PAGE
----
Index Islamicus features an unmatched breadth of content on the Muslim existence, containing material published by Western orientalists, scholars from the fields of social science and humanities, and Muslims. Spanning from 1906 to the present day, coverage includes information on Muslims from the Middle East, Asia, Africa and other areas where Muslim minorities are found. Updated on a quarterly basis, this coverage includes indexing for more than 3,400 records, including articles, books, reviews, essays and papers contained in multi-author volumes.
Oxford Dictionaries—French (Oxford University Press)
Based on the bestselling Oxford-Hachette French Dictionary, Oxford Dictionaries -- French features example sentences, regular content updates, and a modern design optimized for use on smartphone or tablet. Packed with additional features, it contains over 910,000 words, phrases, and translations.
Popular Medicine in America, 1800-1900 (Adam Matthew)
This unique collection showcases the development of 'popular' medicine in America during the nineteenth century, through an extensive range of material that was aimed at the general public rather than medical professionals. Explore an array of printed sources, including rare books, pamphlets, trade cards, and visually-rich advertising ephemera.
To access these database and reference sets, please visit the Databases A-Z list.
College campuses are always changing and evolving as the needs of students and faculty shift, and nowhere is this more true than here at Grinnell. The Grinnell College campus of today looks very different than the campus of the past. This can best be seen by examining the campus maps housed in Special Collections and Archives.
Maps offer a helpful glimpse into the past of the College by showing what buildings existed and where they were located. Utilizing maps allows patrons to track changes to campus over time. For example, in maps created before the late 1960s, it is easy to see the separation of men and woman on campus through the existence of the Men’s Dorms on north campus, and the Women’s Quadrangle on south campus. Special Collections houses a variety of maps, from ones that show the campus of the past, to ones of future plans that were never utilized.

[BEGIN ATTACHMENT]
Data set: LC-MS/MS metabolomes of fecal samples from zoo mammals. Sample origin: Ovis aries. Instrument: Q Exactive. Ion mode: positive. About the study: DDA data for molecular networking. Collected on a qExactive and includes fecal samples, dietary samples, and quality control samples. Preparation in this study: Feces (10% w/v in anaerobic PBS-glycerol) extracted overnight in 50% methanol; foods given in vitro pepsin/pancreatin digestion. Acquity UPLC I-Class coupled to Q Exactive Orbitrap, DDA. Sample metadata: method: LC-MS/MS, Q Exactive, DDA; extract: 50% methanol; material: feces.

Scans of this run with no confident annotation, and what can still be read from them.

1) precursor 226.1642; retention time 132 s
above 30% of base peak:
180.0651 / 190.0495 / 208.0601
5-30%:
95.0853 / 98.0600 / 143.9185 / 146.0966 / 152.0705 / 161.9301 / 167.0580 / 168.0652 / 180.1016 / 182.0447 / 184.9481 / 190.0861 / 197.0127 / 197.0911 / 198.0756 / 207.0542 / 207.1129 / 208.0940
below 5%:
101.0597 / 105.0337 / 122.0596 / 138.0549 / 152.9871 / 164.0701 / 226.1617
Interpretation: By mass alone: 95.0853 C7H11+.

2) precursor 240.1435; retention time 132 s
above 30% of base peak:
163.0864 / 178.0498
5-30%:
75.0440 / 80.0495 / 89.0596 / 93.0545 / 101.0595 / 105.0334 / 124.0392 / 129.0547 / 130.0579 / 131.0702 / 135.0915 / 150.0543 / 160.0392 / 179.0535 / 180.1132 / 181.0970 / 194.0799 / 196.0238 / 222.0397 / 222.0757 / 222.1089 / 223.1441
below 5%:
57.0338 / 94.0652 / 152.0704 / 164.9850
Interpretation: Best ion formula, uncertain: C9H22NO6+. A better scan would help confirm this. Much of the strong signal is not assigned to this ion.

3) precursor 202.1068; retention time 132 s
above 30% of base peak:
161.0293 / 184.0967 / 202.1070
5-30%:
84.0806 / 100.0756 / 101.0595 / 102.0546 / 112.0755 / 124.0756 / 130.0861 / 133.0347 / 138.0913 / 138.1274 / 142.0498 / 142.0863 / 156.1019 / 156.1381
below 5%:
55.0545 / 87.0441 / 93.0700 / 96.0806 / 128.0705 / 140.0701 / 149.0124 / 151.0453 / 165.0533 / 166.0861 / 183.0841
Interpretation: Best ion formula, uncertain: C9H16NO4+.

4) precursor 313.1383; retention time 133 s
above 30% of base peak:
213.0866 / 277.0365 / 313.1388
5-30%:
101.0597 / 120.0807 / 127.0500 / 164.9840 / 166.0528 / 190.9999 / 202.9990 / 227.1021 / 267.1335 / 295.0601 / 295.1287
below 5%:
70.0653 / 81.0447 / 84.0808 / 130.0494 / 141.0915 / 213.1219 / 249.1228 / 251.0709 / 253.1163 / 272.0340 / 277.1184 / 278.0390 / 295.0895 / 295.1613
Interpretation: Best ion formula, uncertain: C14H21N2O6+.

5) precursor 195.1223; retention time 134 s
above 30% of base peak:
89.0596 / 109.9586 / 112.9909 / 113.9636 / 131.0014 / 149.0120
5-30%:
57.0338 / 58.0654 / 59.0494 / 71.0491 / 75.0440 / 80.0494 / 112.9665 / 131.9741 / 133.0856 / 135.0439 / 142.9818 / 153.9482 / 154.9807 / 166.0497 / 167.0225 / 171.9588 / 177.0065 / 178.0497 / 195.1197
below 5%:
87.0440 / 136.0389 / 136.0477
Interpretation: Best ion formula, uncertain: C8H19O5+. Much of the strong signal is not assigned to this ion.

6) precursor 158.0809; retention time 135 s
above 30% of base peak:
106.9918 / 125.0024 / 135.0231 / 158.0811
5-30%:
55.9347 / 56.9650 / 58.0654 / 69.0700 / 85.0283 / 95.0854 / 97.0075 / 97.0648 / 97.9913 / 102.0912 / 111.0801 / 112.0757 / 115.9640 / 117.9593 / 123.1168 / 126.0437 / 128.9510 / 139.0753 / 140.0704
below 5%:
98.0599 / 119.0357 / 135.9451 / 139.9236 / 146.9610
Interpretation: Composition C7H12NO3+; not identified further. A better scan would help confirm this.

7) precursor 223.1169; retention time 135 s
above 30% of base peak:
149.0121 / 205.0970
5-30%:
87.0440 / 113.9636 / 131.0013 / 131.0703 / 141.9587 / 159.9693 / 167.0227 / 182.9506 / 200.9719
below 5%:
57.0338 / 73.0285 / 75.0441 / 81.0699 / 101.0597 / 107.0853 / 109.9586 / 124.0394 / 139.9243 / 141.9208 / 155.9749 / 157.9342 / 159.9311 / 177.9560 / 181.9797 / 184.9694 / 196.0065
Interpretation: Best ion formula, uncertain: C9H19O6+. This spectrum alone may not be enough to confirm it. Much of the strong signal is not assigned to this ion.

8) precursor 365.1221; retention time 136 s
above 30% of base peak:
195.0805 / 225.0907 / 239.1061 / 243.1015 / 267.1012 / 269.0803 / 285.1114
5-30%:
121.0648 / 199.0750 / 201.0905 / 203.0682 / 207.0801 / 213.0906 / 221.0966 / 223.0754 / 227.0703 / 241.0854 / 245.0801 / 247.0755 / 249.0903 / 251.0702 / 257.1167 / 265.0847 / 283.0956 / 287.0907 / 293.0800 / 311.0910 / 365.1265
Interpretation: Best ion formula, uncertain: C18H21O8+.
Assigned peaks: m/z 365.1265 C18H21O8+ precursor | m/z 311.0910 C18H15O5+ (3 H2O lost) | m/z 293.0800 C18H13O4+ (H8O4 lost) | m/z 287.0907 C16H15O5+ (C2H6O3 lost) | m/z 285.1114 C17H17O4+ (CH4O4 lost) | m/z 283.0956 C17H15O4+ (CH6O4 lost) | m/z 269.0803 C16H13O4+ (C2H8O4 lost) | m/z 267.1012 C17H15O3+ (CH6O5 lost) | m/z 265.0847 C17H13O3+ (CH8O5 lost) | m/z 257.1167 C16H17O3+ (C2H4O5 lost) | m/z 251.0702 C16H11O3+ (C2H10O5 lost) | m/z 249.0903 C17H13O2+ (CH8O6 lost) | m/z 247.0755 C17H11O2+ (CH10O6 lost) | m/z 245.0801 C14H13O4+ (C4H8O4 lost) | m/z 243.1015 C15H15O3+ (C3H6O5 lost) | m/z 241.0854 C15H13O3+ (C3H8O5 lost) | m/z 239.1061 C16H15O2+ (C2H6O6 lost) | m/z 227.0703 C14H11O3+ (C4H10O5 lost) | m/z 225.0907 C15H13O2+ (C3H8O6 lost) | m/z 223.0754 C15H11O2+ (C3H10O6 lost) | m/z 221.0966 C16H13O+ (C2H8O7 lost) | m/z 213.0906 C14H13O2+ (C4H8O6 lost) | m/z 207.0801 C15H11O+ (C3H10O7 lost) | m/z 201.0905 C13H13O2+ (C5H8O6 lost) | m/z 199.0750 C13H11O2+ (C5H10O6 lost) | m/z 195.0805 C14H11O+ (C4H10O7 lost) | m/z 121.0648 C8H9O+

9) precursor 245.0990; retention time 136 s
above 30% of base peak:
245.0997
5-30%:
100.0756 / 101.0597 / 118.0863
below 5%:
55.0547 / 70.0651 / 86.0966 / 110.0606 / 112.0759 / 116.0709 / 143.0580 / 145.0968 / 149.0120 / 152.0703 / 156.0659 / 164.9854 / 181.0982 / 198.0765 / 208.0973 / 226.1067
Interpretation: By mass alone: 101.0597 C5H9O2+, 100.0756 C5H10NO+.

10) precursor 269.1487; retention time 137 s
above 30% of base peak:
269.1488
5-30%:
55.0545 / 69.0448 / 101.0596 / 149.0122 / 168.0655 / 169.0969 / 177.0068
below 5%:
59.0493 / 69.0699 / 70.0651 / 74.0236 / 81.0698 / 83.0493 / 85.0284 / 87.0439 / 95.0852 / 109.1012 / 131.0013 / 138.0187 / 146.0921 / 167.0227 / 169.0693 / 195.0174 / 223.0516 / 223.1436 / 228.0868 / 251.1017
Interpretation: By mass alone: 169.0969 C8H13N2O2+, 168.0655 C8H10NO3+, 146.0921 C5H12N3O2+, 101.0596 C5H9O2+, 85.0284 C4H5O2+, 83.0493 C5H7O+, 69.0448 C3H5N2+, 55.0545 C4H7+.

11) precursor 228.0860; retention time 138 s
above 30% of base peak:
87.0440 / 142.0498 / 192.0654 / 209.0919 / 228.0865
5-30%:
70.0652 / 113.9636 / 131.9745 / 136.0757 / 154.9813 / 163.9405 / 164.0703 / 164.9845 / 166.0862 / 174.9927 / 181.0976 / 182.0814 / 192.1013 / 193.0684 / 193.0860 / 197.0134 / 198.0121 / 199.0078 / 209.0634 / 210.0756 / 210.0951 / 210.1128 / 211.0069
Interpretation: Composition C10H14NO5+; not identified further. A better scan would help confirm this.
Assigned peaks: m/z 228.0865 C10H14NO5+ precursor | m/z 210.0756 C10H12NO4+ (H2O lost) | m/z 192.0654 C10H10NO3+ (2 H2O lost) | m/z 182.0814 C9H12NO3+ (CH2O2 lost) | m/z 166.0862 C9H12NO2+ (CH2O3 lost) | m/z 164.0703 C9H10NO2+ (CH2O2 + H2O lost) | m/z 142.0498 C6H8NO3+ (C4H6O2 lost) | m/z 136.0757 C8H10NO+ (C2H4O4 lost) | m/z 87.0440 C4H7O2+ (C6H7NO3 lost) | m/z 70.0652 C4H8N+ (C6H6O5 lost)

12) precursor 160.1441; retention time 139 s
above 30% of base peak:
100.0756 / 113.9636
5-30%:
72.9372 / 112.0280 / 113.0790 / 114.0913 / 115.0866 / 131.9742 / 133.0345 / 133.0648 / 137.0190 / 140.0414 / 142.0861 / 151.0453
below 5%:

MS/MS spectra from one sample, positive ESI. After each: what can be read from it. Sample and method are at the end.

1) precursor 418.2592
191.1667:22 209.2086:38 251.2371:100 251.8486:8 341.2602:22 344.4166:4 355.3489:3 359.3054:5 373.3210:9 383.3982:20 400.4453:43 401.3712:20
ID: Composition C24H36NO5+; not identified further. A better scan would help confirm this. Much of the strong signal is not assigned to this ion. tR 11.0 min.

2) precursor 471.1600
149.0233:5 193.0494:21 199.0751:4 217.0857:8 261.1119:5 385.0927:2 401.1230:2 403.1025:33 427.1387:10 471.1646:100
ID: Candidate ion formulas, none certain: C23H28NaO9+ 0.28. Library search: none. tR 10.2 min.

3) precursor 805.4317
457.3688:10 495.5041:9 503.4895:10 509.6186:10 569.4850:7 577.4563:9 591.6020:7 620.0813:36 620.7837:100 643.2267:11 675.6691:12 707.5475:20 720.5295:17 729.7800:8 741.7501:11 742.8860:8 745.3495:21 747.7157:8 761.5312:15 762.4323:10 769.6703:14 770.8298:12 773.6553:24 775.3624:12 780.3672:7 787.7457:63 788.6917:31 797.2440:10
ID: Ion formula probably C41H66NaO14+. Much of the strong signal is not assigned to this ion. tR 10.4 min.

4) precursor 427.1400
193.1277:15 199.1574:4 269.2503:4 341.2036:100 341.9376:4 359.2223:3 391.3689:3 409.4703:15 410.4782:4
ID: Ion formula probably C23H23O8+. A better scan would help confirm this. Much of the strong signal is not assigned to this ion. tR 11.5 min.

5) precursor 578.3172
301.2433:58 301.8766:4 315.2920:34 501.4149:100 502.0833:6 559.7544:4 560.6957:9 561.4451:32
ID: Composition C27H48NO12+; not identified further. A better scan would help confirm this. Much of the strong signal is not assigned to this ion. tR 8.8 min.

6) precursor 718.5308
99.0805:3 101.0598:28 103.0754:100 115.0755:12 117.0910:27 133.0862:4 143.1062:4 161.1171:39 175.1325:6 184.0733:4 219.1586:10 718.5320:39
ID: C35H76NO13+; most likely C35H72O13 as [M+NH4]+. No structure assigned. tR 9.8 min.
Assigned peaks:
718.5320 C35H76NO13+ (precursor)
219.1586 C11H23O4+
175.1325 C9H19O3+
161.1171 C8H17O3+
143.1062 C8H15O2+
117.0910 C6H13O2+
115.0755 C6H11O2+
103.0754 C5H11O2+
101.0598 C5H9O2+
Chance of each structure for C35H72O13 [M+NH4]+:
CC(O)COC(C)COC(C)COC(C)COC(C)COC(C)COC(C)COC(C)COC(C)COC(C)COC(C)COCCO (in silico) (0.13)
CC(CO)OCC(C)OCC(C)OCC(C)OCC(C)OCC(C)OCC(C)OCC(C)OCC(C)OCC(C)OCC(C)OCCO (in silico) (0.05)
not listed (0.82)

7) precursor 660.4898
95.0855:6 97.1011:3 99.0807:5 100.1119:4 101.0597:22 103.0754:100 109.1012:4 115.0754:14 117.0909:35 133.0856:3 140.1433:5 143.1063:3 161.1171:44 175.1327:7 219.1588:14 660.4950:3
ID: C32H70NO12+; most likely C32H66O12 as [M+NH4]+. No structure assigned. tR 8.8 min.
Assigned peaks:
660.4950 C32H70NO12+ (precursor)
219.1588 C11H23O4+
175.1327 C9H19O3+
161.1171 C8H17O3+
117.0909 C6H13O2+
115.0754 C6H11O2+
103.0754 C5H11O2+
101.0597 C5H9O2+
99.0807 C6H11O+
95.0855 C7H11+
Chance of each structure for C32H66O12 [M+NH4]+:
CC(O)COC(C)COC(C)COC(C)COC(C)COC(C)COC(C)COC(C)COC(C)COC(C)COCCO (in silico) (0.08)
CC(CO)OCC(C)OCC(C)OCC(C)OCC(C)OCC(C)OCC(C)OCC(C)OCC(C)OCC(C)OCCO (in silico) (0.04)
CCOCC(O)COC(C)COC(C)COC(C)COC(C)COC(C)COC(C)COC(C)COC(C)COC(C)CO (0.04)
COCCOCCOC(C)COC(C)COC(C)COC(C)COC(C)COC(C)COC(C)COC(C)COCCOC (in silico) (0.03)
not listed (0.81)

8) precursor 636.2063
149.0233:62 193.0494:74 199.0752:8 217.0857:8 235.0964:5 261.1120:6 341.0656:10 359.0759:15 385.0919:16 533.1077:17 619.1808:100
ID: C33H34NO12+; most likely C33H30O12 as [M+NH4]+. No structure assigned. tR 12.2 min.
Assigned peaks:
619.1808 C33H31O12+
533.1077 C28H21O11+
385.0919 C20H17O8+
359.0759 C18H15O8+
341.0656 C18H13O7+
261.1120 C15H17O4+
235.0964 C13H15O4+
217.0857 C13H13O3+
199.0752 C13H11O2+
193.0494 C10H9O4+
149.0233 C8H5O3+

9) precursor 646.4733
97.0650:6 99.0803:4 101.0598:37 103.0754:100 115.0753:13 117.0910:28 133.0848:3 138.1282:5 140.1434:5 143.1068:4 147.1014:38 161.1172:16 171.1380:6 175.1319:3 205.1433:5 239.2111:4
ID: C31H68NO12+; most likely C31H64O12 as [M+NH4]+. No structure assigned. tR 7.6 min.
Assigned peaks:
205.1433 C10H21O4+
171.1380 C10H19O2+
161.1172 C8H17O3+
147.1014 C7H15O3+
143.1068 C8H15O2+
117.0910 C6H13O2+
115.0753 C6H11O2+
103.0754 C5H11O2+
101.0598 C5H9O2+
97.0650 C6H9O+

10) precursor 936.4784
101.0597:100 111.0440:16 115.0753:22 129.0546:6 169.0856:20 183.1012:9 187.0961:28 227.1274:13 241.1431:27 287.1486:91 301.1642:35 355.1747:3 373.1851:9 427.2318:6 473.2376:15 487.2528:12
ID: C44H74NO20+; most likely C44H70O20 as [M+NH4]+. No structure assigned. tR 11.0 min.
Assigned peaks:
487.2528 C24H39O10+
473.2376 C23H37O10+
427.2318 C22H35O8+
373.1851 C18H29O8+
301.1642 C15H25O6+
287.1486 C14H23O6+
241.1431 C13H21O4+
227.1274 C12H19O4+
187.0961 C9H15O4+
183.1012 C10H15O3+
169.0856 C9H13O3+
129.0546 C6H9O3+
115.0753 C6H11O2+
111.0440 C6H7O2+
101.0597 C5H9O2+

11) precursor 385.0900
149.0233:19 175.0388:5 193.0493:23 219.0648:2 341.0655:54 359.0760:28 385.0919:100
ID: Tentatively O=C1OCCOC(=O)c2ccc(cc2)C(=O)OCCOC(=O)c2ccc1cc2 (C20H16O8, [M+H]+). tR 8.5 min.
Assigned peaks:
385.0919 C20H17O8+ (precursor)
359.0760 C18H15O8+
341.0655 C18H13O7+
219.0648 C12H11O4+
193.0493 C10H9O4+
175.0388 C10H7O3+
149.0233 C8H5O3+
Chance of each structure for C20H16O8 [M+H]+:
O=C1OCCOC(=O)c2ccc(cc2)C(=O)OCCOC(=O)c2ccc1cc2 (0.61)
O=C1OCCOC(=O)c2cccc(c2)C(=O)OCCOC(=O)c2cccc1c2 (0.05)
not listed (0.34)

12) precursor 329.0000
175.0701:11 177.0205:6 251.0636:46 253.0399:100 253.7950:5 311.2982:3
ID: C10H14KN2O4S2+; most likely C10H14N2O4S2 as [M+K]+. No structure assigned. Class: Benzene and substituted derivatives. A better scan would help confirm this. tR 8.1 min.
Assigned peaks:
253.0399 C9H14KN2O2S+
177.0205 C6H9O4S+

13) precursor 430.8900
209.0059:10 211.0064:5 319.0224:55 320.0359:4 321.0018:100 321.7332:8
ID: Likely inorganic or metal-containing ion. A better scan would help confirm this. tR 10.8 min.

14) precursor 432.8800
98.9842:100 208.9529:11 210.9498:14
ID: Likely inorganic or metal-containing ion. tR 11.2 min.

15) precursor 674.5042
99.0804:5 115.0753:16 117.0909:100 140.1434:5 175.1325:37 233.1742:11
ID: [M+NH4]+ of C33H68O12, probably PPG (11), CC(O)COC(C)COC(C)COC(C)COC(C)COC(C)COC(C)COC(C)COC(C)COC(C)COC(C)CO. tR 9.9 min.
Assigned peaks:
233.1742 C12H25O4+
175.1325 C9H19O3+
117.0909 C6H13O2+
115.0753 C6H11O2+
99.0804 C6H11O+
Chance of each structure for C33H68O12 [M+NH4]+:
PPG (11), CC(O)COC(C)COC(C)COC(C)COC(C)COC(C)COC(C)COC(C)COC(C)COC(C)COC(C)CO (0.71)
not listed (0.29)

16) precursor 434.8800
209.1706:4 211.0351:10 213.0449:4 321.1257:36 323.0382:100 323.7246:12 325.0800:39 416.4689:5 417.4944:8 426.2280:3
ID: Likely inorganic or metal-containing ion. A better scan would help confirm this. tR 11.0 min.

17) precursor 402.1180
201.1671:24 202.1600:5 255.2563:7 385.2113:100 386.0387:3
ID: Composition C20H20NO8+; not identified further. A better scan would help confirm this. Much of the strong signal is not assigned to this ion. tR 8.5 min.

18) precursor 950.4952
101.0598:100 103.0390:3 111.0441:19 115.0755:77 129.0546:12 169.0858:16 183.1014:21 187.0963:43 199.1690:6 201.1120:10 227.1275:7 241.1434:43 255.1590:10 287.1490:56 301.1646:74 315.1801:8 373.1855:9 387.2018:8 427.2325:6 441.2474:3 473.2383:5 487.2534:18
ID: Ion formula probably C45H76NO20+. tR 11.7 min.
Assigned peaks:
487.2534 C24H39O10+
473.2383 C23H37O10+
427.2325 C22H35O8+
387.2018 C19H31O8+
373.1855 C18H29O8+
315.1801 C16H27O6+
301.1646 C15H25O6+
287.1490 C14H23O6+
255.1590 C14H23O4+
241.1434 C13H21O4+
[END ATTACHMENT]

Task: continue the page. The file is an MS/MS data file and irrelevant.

This particular map dates from 1949. Although not strictly accurate in terms of scale, it does include almost all buildings and fields that were present on campus at the time. The exceptions seem to be the stables and the golf course. If current Grinnell students were able to travel back in time, they would hardly recognize portions of the campus as it existed in 1949. Unfamiliar sights would include Darby Gym and the Women’s Gym, the Union, Music Hall, Blair Hall, Magoun Hall, and Veteran’s Housing. Absent would be important locations on campus such as Burling Library, the Bucksbaum Center for the Arts, the Joe Rosenfield ’25 Center, the Robert N. Noyce ’49 Science Center, and the Charles Benson Bear ’39 Recreation and Athletic Center.
The map features a level of decoration not usually seen on renderings of campus. Around the edges are written lyrics to “The Sons of Old Grinnell” as well as coats of arms for six of the buildings on campus. Small stick drawings show students around campus engaging in a variety of activities, from fencing and archery, to running to make it to class on time. Also included on this map is the placement of trees which is unusual for a map that’s purpose did not include campus planning.
We encourage anyone with an interest to drop by Special Collections and look at our extensive map collection in person. Special Collections and Archives is open to the public 1:30-5 p.m. Monday through Friday and mornings by appointment.